How was the experience whilst making Delusion compared with your past projects?

I've been really lucky to have hired some talented people who can also be professional over the years so our sets have been great. Not too many problems. Delusion was great too. I think it was just the fact that we had a lot of people who worked with me over and over again and we added the right new people to the mix. I'm the type of guy that if you come in prepared and ready to work and can be professional we're going to have a lot of fun and we did on Delusion. We had a lot of laughs but it also was a lot of hard work. The whole team pulled their own weight and communicated well together. I have to thank them again. Thank you cast and crew for all your hard work and efforts!

 

What makes Delusion memorable and distinctive in relation to other independent films?

That's really for the audience to judge not me. When I make a film it's really about what I want to see. I'm the only audience member that I'm concerned with at the time. If I don't like it there's no point of me doing it. I try not to reference a lot of films or use examples from films. When I do use them I try to keep it very minimal in hopes that even if you're copying someone from memory, from something you absorbed like an old film or piece of art, that you can still create something original or something that feels original. Even if you do reference I don't like to go back and watch it too much because your memory might play it differently and if it works for your film that's great. But again that's for the audience to decide so people should watch it and let me know.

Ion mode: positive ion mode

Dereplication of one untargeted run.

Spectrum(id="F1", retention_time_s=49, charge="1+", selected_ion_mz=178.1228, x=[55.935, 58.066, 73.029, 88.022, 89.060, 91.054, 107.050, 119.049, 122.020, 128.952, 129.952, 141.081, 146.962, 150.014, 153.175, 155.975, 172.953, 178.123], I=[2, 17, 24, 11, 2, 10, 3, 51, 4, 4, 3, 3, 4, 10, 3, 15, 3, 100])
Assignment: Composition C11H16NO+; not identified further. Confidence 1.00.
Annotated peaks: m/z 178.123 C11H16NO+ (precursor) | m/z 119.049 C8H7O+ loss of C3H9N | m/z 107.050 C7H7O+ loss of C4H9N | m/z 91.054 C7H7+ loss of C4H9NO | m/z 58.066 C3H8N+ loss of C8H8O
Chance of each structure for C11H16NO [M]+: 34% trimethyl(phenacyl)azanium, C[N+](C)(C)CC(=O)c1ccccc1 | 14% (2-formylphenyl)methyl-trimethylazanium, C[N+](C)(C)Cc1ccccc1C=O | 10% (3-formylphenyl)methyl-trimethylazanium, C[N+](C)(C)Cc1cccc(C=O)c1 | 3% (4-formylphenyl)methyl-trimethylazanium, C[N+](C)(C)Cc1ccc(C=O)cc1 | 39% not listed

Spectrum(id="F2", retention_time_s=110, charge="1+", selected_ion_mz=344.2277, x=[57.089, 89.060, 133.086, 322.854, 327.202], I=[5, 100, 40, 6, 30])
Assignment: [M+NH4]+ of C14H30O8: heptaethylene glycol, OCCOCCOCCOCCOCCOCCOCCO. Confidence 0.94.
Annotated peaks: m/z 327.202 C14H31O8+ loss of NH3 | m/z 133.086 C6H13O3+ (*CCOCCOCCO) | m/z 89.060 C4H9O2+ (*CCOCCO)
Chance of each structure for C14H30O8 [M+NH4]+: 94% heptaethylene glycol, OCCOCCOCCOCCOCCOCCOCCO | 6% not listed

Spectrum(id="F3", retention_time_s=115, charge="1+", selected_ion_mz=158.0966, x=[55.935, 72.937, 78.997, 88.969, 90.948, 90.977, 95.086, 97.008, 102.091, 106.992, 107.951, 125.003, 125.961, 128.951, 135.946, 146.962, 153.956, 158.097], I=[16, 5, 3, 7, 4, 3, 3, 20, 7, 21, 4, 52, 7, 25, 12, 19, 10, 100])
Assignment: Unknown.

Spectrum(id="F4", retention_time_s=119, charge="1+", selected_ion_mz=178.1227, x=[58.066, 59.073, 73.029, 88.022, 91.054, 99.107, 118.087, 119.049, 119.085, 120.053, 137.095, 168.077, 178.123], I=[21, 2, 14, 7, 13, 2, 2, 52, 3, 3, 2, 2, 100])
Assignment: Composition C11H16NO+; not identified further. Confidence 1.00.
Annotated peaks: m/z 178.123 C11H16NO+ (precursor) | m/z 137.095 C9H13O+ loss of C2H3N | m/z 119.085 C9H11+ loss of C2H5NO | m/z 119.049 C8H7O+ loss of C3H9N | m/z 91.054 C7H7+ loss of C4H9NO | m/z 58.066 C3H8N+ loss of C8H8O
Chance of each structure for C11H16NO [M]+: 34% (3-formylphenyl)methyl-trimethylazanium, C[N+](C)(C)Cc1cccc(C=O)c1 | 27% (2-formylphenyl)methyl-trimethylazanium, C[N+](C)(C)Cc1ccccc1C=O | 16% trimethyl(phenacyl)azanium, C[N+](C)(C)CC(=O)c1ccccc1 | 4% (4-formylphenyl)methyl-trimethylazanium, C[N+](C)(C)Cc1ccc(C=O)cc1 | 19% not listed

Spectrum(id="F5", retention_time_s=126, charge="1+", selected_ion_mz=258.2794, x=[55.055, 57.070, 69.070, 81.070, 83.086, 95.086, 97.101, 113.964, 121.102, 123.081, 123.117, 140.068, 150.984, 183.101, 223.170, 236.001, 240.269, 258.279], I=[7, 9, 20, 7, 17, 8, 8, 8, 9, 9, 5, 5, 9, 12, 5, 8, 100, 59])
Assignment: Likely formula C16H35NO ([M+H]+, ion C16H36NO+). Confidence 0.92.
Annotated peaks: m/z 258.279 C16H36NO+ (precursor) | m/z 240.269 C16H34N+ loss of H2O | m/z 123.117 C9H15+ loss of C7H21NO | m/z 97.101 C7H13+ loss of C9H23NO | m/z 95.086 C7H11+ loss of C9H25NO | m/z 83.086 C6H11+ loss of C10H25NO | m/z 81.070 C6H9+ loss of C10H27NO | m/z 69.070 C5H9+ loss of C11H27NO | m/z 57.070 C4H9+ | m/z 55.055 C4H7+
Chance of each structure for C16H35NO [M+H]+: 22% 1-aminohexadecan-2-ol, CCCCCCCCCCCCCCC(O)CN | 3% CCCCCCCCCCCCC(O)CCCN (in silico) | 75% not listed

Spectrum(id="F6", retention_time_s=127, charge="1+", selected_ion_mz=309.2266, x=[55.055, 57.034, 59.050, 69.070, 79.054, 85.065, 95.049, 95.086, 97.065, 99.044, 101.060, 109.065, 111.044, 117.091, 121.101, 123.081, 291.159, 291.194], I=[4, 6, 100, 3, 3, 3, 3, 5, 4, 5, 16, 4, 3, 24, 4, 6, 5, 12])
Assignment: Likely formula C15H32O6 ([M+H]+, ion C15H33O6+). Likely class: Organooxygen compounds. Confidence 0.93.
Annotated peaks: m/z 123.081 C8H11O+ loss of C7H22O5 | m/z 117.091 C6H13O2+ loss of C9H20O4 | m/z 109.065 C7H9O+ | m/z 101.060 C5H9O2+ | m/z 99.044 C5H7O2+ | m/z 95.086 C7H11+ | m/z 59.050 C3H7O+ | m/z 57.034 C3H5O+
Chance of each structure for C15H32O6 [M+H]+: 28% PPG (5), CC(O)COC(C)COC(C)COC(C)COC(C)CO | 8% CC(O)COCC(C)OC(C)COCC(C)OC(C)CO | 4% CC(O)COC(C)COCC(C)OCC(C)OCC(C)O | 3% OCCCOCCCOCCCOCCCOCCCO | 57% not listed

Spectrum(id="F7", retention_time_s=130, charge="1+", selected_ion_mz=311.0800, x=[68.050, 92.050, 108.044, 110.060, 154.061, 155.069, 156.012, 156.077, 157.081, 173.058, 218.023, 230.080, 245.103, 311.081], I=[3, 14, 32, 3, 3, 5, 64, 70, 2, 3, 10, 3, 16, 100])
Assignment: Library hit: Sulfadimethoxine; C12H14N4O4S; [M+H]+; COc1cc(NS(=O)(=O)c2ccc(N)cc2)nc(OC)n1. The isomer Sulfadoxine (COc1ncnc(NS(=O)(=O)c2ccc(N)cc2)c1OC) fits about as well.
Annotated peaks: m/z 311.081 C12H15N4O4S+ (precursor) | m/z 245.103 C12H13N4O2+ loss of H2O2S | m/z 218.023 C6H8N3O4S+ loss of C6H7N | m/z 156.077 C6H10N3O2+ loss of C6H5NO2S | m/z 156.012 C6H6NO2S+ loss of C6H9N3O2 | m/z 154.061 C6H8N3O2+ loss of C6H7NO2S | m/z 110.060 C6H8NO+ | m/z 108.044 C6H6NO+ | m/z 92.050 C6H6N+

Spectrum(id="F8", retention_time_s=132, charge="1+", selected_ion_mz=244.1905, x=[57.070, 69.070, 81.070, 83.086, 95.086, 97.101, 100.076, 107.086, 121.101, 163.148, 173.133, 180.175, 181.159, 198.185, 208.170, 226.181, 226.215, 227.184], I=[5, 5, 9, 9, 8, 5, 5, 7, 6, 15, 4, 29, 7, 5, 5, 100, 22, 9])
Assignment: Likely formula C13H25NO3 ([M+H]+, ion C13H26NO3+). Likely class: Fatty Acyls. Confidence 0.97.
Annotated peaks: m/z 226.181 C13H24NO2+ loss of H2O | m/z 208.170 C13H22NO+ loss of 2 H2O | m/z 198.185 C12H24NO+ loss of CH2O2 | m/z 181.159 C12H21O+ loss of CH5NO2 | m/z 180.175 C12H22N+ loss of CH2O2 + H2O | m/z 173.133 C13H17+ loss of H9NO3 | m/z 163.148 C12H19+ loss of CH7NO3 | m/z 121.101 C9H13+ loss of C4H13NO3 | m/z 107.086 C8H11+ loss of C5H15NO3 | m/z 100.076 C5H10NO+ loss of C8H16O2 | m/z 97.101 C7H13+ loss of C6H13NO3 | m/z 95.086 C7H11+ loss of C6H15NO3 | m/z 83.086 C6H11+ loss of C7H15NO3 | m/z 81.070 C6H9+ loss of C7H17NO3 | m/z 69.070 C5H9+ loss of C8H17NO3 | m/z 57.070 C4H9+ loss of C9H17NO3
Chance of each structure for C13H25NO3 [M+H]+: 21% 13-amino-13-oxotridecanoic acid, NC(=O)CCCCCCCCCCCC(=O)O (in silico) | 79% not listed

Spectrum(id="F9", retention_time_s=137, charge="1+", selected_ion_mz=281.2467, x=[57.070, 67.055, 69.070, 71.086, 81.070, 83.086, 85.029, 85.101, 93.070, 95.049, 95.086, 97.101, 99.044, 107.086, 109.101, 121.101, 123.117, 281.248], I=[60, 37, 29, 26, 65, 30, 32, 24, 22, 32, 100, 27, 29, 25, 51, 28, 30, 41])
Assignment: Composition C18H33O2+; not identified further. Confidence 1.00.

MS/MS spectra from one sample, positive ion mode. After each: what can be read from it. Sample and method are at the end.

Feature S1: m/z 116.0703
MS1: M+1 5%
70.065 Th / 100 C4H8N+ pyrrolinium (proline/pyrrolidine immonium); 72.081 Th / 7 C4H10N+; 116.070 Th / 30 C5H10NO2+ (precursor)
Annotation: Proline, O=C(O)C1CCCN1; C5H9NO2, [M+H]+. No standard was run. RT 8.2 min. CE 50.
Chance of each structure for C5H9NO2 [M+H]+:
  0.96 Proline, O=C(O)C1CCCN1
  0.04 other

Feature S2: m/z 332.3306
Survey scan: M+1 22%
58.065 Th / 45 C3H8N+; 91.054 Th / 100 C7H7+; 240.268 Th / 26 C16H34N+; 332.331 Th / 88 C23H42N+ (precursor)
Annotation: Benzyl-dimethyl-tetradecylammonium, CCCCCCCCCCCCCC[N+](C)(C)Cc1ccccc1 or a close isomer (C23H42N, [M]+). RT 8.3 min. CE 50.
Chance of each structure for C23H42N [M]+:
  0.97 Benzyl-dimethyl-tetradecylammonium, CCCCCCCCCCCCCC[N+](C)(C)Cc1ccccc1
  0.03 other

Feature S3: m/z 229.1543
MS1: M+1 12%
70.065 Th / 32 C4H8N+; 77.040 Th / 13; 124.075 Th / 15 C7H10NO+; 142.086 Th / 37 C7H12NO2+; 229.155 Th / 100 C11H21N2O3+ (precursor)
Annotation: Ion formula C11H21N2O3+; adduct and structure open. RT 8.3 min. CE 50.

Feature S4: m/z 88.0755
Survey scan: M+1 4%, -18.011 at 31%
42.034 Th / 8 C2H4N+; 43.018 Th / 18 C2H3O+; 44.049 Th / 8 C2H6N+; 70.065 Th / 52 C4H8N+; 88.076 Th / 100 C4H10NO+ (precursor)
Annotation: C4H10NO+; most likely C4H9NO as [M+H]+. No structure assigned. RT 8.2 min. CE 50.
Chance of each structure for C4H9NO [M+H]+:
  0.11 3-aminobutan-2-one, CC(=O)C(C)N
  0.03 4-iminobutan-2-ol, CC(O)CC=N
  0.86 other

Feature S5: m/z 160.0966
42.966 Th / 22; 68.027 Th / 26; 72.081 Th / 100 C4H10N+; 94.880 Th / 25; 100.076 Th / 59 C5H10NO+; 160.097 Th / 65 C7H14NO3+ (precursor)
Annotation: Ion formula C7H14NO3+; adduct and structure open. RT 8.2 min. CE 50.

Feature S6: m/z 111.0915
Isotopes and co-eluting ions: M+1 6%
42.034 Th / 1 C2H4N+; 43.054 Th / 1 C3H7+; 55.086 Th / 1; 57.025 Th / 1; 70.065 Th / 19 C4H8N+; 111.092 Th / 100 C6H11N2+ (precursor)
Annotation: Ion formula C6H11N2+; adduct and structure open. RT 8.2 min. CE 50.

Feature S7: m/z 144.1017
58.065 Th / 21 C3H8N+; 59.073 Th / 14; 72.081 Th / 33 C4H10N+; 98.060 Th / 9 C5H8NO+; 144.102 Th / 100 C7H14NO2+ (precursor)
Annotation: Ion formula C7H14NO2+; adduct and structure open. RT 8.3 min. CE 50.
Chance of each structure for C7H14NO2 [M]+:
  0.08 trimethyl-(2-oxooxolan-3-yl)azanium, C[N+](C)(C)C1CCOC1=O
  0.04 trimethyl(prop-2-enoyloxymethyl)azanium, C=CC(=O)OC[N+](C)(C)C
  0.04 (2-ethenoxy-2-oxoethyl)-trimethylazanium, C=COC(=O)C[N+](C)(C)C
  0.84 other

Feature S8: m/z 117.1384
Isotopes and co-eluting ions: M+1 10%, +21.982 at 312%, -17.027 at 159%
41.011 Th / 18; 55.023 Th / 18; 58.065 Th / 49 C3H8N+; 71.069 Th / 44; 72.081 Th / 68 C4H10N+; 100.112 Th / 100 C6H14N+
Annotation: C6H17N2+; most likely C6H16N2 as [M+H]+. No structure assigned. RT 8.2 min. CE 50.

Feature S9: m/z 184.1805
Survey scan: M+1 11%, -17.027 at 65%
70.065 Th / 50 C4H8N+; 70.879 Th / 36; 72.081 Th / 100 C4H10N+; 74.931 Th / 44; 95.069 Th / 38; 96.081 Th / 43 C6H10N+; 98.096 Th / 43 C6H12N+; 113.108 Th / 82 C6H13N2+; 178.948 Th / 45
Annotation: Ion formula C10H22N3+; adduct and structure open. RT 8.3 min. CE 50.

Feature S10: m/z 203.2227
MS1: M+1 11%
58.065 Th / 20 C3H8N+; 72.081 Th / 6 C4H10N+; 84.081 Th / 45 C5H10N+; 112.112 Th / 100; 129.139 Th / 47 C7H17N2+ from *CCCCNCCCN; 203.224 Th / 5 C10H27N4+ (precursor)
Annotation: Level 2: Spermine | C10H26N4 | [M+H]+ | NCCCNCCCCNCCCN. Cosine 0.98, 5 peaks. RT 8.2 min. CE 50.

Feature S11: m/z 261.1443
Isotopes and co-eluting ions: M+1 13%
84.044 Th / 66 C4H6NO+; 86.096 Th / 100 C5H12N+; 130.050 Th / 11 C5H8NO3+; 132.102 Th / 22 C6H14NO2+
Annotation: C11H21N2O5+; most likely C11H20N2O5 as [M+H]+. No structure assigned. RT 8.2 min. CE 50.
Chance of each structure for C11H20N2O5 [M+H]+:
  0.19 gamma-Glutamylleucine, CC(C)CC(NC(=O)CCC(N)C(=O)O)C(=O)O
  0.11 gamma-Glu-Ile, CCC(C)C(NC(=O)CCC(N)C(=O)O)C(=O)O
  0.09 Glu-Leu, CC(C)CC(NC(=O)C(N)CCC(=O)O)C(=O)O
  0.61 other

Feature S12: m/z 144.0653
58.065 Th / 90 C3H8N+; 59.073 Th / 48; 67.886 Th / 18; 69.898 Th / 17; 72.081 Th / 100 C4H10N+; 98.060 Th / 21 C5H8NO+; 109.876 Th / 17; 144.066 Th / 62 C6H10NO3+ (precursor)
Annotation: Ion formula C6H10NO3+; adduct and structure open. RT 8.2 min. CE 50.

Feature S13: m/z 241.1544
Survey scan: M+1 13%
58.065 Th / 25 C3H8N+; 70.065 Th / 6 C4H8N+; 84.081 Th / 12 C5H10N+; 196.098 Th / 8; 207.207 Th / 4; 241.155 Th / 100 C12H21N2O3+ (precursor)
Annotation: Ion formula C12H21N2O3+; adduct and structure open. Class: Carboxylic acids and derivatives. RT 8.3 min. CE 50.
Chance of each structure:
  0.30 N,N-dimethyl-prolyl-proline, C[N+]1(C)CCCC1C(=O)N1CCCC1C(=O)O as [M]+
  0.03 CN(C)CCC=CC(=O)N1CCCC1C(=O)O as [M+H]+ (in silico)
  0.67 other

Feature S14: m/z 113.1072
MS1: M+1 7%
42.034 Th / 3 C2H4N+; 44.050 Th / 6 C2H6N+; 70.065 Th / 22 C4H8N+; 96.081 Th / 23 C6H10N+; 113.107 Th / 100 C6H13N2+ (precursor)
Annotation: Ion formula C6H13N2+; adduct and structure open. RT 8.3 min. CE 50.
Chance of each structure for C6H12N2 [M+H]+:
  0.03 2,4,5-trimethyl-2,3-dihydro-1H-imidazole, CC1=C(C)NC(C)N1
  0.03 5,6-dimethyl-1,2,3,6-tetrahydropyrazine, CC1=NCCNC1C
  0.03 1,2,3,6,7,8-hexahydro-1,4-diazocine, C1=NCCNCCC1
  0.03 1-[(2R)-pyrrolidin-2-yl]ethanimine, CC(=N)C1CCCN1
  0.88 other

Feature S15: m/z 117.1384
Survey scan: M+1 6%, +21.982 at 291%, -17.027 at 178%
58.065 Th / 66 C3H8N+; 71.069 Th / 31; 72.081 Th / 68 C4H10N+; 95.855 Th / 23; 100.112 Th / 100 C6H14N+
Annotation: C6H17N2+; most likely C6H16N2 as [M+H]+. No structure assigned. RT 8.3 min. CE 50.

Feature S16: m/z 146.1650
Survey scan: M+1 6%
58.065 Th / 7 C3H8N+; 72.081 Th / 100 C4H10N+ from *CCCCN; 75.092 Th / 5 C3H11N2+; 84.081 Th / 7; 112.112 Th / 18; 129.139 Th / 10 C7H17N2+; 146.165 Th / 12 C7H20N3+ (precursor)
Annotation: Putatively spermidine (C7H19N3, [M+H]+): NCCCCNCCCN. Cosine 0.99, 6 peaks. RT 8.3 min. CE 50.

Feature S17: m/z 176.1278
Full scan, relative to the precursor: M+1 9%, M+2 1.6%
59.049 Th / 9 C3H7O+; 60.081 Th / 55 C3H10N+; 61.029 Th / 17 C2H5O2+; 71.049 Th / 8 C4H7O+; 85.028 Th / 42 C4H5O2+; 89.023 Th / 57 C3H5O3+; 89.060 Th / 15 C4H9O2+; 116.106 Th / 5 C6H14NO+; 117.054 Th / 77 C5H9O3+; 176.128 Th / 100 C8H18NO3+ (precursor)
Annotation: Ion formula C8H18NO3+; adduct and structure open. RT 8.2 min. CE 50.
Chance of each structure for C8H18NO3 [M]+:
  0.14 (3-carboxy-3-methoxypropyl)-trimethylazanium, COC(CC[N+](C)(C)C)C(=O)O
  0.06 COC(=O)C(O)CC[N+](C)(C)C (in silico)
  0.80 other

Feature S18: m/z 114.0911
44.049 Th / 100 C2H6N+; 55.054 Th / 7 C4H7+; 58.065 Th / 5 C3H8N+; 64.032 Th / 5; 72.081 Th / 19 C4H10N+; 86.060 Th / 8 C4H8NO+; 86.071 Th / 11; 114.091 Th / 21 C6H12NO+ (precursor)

You seem to have an appetite for juggling multiple roles for yourself, is there a reason behind this?

Yeah, not enough funding! One part of it is you want to get your hands on as many things so you can understand it as best you can but at the end of the day it's sometimes just cheaper and faster if you get it done yourself. As a director you have to work with every department so the more you can do and learn the better you are in the long run.

 

If you had infinite resources and budget, what is a fantasy project you would like to tackle?

I have a lot of films I want to make but If I had a really big budget I want to tell a story set in ancient Japan. It would be about these massive clans going to war and the winner of the battle goes to claim the land and finds out it's possessed by demons of the past and they must fight to survive the night. It would be like if Akira Kurosawa made a crazy big budget horror film. It would be beautiful!

 

What is next for you?

Right now I have a script for a feature crime film and I'm going to try to find funding and get some name actors attached. I have my fingers crossed and I'm thinking positive. I’m also working on a few scripts with a few other filmmakers. Hopefully, something gets off the ground soon. Also another film of mine A Life Not To Follow should be released in June. It should be a good year!

 

 

Delusion is available to rent or buy on Amazon and is free to watch for Amazon Prime users.